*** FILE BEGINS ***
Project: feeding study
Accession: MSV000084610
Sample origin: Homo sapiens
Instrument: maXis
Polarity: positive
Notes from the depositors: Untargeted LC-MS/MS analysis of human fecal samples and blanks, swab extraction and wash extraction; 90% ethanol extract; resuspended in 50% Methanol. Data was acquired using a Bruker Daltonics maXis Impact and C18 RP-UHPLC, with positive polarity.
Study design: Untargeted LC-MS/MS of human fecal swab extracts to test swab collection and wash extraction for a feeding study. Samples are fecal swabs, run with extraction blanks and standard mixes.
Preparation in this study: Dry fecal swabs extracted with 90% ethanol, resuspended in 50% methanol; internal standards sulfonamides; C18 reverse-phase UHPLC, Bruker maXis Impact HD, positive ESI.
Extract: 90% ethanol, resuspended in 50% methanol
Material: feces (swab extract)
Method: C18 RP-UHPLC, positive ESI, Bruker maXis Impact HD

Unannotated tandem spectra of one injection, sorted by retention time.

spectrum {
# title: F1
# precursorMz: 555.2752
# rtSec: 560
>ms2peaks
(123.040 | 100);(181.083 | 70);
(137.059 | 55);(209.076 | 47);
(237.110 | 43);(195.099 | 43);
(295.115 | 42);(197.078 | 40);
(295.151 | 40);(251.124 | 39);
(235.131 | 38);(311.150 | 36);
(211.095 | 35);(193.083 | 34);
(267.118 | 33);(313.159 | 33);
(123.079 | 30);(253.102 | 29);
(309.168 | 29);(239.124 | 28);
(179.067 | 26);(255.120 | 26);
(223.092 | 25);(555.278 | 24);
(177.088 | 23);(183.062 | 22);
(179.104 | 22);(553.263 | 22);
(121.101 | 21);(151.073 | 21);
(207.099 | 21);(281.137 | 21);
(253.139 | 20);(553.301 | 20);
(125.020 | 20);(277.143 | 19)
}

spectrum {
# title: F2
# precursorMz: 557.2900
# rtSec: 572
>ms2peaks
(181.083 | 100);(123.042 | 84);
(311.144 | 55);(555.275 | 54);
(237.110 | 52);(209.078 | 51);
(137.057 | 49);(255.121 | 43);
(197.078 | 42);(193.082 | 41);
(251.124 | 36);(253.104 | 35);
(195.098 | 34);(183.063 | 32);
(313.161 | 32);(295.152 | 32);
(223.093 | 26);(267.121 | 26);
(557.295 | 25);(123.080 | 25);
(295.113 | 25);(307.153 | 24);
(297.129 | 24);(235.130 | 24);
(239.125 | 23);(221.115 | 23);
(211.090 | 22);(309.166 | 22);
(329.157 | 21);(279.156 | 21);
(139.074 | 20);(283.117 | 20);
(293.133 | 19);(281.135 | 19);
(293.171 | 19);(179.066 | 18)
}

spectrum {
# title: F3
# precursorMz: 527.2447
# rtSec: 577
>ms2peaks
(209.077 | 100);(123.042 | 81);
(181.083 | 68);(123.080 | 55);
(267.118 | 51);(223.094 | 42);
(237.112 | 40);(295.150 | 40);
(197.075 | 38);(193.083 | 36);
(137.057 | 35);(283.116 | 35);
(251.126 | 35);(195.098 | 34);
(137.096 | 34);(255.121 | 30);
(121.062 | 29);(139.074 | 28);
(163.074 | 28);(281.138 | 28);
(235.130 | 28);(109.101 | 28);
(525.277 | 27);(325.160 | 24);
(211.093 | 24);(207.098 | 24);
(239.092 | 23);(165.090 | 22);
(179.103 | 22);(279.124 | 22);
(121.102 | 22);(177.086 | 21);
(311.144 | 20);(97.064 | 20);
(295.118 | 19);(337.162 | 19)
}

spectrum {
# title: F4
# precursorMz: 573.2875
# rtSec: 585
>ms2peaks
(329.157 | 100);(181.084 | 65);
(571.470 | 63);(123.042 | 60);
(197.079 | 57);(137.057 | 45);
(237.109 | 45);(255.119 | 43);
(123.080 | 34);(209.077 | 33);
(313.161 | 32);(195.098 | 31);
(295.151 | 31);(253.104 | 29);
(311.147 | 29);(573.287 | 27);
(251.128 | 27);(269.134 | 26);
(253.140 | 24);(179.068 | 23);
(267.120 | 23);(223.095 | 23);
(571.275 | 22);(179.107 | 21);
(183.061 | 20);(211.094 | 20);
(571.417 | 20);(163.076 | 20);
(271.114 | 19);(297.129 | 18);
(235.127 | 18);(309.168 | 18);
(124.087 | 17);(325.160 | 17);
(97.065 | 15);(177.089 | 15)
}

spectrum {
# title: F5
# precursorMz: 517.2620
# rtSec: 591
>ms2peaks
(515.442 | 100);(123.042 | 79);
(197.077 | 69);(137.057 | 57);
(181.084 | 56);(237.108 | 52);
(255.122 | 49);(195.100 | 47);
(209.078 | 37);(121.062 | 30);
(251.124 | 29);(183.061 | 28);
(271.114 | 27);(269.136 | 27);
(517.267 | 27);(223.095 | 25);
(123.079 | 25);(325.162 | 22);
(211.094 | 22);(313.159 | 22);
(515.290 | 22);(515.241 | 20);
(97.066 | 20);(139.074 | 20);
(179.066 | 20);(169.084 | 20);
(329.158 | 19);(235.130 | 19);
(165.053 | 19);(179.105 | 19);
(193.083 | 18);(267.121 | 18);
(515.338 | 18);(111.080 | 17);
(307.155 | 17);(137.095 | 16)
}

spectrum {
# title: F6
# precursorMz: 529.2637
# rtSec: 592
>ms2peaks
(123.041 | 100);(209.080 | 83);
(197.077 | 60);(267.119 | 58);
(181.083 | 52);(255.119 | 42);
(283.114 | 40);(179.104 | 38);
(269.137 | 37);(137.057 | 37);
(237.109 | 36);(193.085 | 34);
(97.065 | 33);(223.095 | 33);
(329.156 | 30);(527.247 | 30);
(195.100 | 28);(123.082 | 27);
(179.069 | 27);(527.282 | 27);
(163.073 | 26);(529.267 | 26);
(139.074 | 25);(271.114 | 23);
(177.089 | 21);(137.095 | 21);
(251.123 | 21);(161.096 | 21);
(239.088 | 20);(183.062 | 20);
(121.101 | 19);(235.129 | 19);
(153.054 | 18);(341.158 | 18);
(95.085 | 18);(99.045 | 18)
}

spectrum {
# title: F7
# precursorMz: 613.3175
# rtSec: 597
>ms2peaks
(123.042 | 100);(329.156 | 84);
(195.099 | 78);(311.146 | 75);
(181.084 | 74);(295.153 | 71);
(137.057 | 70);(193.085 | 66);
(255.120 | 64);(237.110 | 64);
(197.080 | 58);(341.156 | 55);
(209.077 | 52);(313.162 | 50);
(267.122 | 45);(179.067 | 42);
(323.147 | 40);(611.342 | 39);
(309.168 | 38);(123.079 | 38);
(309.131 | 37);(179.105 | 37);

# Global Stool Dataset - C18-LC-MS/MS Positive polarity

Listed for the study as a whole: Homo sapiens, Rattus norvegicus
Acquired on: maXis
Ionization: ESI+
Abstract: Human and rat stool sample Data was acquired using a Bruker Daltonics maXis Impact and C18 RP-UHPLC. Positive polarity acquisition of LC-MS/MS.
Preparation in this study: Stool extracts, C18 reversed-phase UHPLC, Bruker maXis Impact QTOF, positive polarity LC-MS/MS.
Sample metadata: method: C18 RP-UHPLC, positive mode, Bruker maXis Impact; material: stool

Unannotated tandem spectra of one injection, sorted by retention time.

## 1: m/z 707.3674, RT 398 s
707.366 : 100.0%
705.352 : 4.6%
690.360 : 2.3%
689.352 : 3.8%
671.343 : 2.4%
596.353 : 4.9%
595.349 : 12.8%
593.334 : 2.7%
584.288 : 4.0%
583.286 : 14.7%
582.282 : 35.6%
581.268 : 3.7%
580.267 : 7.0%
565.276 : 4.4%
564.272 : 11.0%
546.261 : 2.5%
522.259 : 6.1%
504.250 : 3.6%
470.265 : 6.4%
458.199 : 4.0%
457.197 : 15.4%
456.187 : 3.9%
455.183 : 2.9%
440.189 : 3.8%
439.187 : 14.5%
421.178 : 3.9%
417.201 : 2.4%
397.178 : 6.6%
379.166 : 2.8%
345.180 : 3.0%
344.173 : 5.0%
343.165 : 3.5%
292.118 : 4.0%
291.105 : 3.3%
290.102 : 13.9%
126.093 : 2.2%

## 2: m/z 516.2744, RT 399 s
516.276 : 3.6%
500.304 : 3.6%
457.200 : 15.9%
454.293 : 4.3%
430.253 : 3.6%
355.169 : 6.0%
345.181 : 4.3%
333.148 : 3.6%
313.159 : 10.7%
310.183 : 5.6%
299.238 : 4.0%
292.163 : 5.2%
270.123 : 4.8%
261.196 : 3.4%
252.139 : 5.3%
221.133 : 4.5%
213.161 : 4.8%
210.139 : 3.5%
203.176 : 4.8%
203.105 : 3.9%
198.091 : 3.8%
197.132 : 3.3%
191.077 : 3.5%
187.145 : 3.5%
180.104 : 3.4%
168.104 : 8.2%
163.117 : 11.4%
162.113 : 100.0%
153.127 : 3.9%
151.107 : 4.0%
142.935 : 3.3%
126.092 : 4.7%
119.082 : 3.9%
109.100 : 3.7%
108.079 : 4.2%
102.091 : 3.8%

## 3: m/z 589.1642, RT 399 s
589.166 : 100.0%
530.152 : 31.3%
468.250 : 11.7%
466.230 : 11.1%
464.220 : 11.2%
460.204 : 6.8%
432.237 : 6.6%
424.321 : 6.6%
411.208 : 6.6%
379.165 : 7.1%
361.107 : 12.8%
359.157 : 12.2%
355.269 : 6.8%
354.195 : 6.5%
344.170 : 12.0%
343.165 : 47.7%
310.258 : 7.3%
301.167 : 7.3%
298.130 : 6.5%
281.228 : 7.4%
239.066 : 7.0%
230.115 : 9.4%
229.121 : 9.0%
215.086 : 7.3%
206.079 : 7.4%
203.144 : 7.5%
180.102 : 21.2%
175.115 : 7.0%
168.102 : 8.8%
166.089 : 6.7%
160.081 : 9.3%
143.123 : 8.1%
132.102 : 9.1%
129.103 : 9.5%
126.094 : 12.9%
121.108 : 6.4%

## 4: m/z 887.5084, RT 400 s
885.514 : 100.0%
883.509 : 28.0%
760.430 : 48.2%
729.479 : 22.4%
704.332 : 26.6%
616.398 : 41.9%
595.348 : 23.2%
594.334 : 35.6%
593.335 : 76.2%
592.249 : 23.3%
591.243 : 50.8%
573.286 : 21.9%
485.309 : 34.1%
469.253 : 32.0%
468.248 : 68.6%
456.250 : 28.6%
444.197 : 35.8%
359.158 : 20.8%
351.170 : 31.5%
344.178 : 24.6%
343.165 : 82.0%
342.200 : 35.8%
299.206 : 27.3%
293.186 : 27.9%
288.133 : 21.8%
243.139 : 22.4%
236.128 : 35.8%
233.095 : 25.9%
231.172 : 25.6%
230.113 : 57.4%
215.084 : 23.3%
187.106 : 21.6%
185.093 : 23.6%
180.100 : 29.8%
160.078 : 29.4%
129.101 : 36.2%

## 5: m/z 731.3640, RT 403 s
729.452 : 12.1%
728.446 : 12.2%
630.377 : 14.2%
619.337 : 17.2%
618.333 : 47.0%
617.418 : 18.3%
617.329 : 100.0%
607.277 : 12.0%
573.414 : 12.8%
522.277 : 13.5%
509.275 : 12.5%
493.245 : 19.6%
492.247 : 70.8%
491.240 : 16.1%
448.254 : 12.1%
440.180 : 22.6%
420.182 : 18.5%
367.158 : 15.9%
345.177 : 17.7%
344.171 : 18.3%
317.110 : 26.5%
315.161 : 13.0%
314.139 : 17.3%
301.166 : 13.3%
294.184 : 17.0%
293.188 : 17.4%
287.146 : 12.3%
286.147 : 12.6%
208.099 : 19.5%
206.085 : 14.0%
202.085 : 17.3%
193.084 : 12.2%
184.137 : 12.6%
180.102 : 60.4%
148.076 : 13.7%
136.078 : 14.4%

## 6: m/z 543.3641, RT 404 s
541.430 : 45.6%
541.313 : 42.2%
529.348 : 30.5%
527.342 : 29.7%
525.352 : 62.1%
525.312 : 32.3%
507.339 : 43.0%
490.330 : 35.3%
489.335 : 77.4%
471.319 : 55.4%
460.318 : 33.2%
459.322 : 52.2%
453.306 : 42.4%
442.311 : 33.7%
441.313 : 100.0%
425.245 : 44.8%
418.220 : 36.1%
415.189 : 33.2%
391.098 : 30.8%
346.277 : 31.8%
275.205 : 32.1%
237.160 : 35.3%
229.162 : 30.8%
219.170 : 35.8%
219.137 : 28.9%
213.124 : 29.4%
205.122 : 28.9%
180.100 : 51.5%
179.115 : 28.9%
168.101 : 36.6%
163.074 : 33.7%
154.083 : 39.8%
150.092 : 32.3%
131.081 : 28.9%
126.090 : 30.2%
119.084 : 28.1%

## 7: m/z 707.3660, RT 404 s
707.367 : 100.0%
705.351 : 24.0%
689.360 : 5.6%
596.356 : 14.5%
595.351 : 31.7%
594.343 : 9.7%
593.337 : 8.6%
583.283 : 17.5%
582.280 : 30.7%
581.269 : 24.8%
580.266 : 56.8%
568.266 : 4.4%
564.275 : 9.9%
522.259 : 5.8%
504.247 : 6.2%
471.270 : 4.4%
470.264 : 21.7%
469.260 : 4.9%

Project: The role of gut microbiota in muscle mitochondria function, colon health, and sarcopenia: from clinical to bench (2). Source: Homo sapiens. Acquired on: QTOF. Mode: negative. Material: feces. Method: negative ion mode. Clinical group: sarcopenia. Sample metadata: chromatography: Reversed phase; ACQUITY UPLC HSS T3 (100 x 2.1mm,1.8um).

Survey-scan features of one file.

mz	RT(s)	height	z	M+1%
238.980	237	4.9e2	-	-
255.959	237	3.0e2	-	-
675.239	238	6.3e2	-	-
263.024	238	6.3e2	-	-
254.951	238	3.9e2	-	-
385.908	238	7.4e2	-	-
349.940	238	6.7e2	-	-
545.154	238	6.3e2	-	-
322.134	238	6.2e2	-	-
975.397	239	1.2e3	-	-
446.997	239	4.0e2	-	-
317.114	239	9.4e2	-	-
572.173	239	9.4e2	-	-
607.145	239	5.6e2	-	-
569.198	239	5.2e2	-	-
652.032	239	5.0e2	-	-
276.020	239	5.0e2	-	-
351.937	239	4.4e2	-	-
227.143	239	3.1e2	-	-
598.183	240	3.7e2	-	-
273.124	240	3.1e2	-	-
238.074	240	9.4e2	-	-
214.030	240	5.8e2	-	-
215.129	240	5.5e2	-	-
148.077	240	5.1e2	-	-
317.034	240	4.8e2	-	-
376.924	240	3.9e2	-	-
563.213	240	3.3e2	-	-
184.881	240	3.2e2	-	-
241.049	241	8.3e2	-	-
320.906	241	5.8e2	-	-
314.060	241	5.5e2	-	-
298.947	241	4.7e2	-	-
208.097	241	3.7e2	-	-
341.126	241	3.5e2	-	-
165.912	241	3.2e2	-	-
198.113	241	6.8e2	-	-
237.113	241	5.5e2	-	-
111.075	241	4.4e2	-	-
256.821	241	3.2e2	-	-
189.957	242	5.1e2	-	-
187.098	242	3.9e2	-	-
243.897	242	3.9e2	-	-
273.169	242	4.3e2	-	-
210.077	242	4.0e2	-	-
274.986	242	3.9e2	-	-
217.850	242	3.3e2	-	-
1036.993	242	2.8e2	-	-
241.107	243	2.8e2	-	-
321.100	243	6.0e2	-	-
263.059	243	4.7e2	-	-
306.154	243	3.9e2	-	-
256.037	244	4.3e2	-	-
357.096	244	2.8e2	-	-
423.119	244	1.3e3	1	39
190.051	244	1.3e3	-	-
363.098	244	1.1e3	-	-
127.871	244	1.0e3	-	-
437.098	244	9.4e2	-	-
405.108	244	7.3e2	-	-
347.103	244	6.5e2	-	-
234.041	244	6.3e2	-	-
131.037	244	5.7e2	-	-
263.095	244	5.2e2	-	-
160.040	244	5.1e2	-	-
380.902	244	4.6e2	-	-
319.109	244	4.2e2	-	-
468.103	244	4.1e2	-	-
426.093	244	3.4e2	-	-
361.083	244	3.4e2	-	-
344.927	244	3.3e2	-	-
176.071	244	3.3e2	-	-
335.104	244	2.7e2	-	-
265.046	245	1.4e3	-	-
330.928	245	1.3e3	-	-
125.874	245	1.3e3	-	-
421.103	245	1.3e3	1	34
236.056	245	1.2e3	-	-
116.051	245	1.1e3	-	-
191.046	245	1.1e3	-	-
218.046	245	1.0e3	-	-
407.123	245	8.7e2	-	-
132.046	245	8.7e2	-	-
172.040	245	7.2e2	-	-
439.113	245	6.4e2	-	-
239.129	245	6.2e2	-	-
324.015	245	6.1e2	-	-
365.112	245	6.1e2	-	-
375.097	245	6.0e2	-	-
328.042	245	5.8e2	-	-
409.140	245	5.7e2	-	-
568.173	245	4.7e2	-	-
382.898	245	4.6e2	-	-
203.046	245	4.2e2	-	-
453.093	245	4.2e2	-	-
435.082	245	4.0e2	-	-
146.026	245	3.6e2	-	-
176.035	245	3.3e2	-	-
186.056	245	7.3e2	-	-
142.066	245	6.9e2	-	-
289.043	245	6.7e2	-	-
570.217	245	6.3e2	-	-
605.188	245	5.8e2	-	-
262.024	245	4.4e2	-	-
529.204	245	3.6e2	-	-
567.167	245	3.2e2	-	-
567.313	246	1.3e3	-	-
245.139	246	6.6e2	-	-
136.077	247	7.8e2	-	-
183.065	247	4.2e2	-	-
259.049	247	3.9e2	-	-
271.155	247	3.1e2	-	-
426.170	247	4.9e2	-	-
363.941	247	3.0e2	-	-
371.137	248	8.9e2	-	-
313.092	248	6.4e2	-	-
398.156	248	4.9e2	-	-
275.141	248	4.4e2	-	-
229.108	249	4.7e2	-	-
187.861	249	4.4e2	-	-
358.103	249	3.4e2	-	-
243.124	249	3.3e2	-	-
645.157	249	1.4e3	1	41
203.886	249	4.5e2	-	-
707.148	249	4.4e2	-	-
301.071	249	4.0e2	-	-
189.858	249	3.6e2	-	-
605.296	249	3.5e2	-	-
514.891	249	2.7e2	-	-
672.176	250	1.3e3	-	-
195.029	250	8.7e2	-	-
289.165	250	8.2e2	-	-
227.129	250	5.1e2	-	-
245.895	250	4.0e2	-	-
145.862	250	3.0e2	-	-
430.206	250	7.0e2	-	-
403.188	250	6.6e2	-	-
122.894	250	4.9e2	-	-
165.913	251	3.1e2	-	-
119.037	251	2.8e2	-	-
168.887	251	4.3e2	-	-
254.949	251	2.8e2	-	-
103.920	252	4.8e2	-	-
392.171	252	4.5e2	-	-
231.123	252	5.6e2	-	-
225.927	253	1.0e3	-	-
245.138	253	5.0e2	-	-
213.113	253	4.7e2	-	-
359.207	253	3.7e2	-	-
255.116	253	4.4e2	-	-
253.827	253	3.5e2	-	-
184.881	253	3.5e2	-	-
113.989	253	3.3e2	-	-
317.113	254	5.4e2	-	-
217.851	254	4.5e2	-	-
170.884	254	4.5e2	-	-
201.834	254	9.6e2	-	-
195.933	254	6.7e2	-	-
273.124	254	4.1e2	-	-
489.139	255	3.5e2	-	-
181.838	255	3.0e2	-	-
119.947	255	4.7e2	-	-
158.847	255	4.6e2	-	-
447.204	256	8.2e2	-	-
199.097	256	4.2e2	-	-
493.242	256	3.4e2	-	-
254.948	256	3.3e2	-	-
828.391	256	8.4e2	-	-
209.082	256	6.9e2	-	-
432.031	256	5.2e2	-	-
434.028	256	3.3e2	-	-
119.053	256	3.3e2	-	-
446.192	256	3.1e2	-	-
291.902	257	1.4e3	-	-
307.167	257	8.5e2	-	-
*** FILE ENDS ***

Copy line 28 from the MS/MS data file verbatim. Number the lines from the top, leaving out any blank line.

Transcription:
(179.067 | 26);(255.120 | 26);